What to consider when buying your first dental practice

Oct. 15, 2014
For many doctors, owning their own practice is the ultimate achievement.

BY Ryan Brengman, JD

For many doctors, owning their own practice is the ultimate achievement. Ownership allows them to set their own hours, decide the scope of their practice, and maximize their earning potential. Even with all that to gain, the prospects of buying a practice can still be overwhelming. What can you do now to make your dream a reality?


Unless you are already independently wealthy, you will need to work with a lender to finance a practice purchase.

If you have more than two years of experience, most dentists will find financing readily available from several lenders, even if they have substantial student loan debt, a mortgage, and family expenses. While ultimate approval of financing depends on a variety of factors related to both the buyer and the potential practice, do not let personal debt prevent you from pursuing your dream practice.

Regardless of how much experience you have, if buying a practice one day is important to you, it is worthwhile to establish a relationship with a bank or two now so you can put yourself in the best position to purchase a practice when the right one comes along.

Practice characteristics

It is common for me to speak with prospective buyers who have a crystal clear vision of their "dream practice" in their mind as they begin their practice search. As important as having an idea of what type of practice interests you, it is equally important to be flexible. Take time to reflect on what practice characteristics are most important. When considering these characteristics, it is a mistake to be so rigid that you immediately eliminate practices that do not fall into those parameters, sight unseen.

One important aspect to consider is the location of the practice. Practices are difficult to move, as there will be patient attrition in virtually any location change. Therefore, the location of the practice needs to be in a place where you will want to work.

Next, consider the patient mix. How many active patients are there? This is the real value in a practice. The number of active patients, along with the type of patients (fee for service) discounted insurance, medical assistance, must be thoroughly evaluated. What procedures are being referred out? The good news is that the majority of sellers are not producing to the capacity of their practice. They are slowing down and are ready to retire. They have made their money, and their days of molar endo or dealing with high anxiety children are over. You may find a tremendous amount of work being referred out that you would be able to keep in the practice, thereby increasing the practice revenue just by taking ownership.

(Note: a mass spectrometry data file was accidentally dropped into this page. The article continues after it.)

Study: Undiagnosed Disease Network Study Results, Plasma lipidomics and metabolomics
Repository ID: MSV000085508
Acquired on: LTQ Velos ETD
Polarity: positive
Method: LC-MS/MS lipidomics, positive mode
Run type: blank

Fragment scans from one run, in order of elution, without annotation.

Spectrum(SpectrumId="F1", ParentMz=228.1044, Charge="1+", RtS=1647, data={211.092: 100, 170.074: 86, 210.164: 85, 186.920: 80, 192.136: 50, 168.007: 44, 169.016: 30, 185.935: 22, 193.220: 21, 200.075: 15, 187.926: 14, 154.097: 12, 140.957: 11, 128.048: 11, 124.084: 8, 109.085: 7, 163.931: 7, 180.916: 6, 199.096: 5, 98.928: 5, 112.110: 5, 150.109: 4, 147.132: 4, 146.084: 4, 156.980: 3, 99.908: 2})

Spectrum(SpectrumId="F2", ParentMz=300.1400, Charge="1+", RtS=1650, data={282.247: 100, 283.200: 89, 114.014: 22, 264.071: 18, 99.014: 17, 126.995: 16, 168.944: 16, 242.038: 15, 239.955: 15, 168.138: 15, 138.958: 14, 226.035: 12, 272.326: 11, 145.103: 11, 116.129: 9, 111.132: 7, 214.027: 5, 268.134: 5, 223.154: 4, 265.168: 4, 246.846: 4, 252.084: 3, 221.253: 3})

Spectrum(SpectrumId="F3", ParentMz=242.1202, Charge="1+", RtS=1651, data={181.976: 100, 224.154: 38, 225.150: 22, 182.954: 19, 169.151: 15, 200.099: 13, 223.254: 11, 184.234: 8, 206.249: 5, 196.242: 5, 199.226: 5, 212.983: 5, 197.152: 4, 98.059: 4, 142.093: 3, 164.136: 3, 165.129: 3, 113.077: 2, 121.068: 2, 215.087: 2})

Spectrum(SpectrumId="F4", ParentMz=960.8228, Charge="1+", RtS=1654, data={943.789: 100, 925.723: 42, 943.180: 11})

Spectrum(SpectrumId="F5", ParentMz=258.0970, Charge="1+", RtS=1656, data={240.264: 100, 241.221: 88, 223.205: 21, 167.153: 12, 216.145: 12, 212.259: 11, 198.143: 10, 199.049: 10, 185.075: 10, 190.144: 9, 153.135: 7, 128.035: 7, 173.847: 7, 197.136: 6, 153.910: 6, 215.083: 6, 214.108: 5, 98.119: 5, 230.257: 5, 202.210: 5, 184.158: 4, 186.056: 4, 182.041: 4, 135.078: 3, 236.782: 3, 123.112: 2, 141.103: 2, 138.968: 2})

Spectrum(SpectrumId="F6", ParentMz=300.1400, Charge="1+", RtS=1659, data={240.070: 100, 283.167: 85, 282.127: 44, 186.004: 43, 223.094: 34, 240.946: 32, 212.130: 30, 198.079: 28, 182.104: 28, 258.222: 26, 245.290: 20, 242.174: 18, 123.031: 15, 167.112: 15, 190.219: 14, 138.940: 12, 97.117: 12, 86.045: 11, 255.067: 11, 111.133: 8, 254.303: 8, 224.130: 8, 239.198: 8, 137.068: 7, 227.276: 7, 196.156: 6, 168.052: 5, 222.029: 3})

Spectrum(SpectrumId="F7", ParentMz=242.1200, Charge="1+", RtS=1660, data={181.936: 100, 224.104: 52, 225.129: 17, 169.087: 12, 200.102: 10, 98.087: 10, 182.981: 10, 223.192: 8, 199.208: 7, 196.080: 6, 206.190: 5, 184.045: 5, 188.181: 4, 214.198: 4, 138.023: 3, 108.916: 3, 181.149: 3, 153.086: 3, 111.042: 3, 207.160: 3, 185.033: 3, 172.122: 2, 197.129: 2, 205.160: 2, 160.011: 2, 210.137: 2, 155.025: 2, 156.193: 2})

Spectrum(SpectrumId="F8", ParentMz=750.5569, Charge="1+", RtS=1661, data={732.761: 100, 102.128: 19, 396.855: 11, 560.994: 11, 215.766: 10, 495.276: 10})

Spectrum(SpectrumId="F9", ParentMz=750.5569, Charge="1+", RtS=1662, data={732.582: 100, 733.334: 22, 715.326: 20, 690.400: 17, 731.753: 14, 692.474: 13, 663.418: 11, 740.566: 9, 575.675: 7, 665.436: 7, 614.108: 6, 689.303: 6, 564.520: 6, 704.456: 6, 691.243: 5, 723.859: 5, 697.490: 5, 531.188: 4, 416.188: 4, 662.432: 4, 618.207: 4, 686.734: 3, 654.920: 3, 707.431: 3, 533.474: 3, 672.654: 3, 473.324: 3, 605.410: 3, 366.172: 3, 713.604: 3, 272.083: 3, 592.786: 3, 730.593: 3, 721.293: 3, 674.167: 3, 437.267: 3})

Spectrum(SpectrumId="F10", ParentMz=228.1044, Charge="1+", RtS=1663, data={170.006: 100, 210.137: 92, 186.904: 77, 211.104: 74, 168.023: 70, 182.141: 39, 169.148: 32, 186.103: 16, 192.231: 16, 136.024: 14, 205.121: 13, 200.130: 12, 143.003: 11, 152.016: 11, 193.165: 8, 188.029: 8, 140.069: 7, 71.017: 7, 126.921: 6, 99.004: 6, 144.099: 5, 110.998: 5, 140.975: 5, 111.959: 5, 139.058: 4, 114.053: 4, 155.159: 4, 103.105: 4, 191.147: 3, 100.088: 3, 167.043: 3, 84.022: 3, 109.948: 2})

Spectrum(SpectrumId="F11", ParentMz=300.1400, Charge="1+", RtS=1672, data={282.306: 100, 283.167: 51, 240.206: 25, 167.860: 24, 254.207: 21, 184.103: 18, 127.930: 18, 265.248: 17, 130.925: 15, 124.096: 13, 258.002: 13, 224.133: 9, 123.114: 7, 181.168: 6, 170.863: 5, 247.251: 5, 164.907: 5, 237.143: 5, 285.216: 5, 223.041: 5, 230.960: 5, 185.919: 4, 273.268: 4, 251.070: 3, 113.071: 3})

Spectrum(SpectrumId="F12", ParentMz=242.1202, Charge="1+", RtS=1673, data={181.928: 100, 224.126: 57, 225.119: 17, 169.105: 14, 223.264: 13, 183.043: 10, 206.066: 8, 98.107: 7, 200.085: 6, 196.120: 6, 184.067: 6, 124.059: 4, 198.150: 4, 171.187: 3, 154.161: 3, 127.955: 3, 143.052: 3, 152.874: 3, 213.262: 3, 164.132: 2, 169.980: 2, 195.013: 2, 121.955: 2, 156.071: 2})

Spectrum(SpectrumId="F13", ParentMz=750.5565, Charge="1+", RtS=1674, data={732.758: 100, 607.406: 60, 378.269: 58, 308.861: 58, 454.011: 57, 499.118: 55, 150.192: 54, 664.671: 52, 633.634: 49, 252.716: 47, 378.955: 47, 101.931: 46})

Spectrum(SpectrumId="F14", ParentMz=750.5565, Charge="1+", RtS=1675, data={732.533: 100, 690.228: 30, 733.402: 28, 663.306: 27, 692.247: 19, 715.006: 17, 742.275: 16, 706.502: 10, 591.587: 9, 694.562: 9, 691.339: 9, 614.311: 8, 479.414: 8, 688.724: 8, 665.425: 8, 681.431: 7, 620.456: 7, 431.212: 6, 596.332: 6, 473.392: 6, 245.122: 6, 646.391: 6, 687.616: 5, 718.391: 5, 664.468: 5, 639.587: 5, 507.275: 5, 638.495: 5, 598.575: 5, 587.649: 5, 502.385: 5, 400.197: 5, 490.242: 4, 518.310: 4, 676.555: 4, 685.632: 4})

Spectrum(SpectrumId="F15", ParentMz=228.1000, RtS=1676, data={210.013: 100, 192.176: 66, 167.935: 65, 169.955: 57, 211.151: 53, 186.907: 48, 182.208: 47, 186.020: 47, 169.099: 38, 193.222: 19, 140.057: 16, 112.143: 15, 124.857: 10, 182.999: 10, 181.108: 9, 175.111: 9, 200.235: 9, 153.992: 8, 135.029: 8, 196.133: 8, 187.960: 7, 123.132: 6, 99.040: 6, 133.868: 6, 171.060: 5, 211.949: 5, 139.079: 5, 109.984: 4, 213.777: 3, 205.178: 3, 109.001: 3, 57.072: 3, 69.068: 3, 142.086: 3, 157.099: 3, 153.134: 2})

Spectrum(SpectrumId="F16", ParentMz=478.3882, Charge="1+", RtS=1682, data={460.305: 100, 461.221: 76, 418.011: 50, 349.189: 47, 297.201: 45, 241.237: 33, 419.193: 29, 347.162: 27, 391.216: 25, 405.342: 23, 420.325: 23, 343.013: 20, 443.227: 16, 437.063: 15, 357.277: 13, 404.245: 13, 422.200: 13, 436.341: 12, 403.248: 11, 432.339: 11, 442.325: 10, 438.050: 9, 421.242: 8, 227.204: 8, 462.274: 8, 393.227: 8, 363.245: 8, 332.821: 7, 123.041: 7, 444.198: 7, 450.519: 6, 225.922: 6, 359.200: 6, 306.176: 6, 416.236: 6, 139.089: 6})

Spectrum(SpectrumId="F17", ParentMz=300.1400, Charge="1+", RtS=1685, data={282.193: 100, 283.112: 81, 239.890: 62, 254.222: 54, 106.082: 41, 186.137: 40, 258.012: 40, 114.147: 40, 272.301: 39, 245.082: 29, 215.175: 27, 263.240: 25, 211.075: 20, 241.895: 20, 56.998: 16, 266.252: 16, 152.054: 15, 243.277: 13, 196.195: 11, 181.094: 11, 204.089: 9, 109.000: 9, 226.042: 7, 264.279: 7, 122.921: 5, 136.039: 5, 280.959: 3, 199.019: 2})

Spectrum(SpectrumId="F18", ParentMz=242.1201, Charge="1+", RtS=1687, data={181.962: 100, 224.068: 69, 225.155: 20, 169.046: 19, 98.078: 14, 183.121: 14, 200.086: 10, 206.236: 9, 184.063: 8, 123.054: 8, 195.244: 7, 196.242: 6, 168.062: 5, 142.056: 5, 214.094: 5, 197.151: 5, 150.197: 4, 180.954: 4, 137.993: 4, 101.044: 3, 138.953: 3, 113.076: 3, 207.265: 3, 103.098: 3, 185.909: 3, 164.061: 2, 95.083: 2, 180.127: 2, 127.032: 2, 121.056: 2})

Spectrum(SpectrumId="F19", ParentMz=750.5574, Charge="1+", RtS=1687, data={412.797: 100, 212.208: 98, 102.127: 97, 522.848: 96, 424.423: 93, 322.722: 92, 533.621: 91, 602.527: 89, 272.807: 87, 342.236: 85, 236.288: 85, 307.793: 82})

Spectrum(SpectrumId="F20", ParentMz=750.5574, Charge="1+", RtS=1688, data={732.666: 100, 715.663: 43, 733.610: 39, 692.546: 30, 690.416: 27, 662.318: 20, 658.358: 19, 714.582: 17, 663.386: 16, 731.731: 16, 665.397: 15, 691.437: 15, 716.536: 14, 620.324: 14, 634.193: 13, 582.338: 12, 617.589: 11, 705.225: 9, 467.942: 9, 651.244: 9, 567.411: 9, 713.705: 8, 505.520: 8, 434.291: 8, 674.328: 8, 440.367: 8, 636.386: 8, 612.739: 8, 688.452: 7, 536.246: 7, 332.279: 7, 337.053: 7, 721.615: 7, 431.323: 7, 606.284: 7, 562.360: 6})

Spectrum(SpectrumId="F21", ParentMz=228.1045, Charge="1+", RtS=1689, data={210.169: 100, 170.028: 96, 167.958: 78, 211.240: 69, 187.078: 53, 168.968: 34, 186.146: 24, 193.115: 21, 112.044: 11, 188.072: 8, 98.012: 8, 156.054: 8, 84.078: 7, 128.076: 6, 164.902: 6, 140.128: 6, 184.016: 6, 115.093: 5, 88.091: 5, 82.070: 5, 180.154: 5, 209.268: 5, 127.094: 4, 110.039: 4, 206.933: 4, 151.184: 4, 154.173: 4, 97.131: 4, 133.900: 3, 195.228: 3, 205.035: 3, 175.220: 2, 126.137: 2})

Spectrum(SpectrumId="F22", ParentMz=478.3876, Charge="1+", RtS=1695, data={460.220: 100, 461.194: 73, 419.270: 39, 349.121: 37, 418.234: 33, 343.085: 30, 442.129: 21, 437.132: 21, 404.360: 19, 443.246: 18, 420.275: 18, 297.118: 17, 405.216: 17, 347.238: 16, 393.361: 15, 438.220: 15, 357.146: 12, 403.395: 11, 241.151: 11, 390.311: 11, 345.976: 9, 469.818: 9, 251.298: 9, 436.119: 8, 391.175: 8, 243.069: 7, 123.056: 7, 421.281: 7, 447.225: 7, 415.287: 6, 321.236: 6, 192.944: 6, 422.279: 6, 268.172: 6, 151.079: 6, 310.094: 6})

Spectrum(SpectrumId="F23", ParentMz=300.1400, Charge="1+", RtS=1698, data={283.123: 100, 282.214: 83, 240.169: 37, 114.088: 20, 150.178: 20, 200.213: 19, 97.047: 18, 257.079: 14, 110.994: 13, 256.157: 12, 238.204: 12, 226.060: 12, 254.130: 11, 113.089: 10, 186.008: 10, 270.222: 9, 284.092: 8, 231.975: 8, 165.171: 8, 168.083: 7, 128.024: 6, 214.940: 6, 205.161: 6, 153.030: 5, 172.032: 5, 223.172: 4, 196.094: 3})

One of the least important characteristics of a practice is the current state of the equipment and furnishings. Yes, updating equipment does cost money, and undoubtedly, additional expenses are the last things you want after spending money on purchasing a practice. However, is it really worth missing out on a practice that generates revenue of $500,000 annually, with over 1,200 active patients, that refers out all specialty work, just because the chairs are older than you? The reality is you will very likely be able to pay for the upgrades as the practice and practice revenues grow under your ownership.

Practice ownership allows you control - control over your earnings, and control over your career. Spending a little time now can go a long way in ensuring that you do not miss out on your true dream practice.

Ryan Brengman, JD, is an associate of Shea Practice Transitions, PA. His geographical area includes Minnesota, North Dakota, South Dakota, northern Iowa, and western Wisconsin. An attorney, Brengman has nearly 14 years of experience in the brokering of practice sales, as well as the representation of buyers for purposes of practice acquisitions. Contact him at 888-419-5590, ext. 877, or [email protected]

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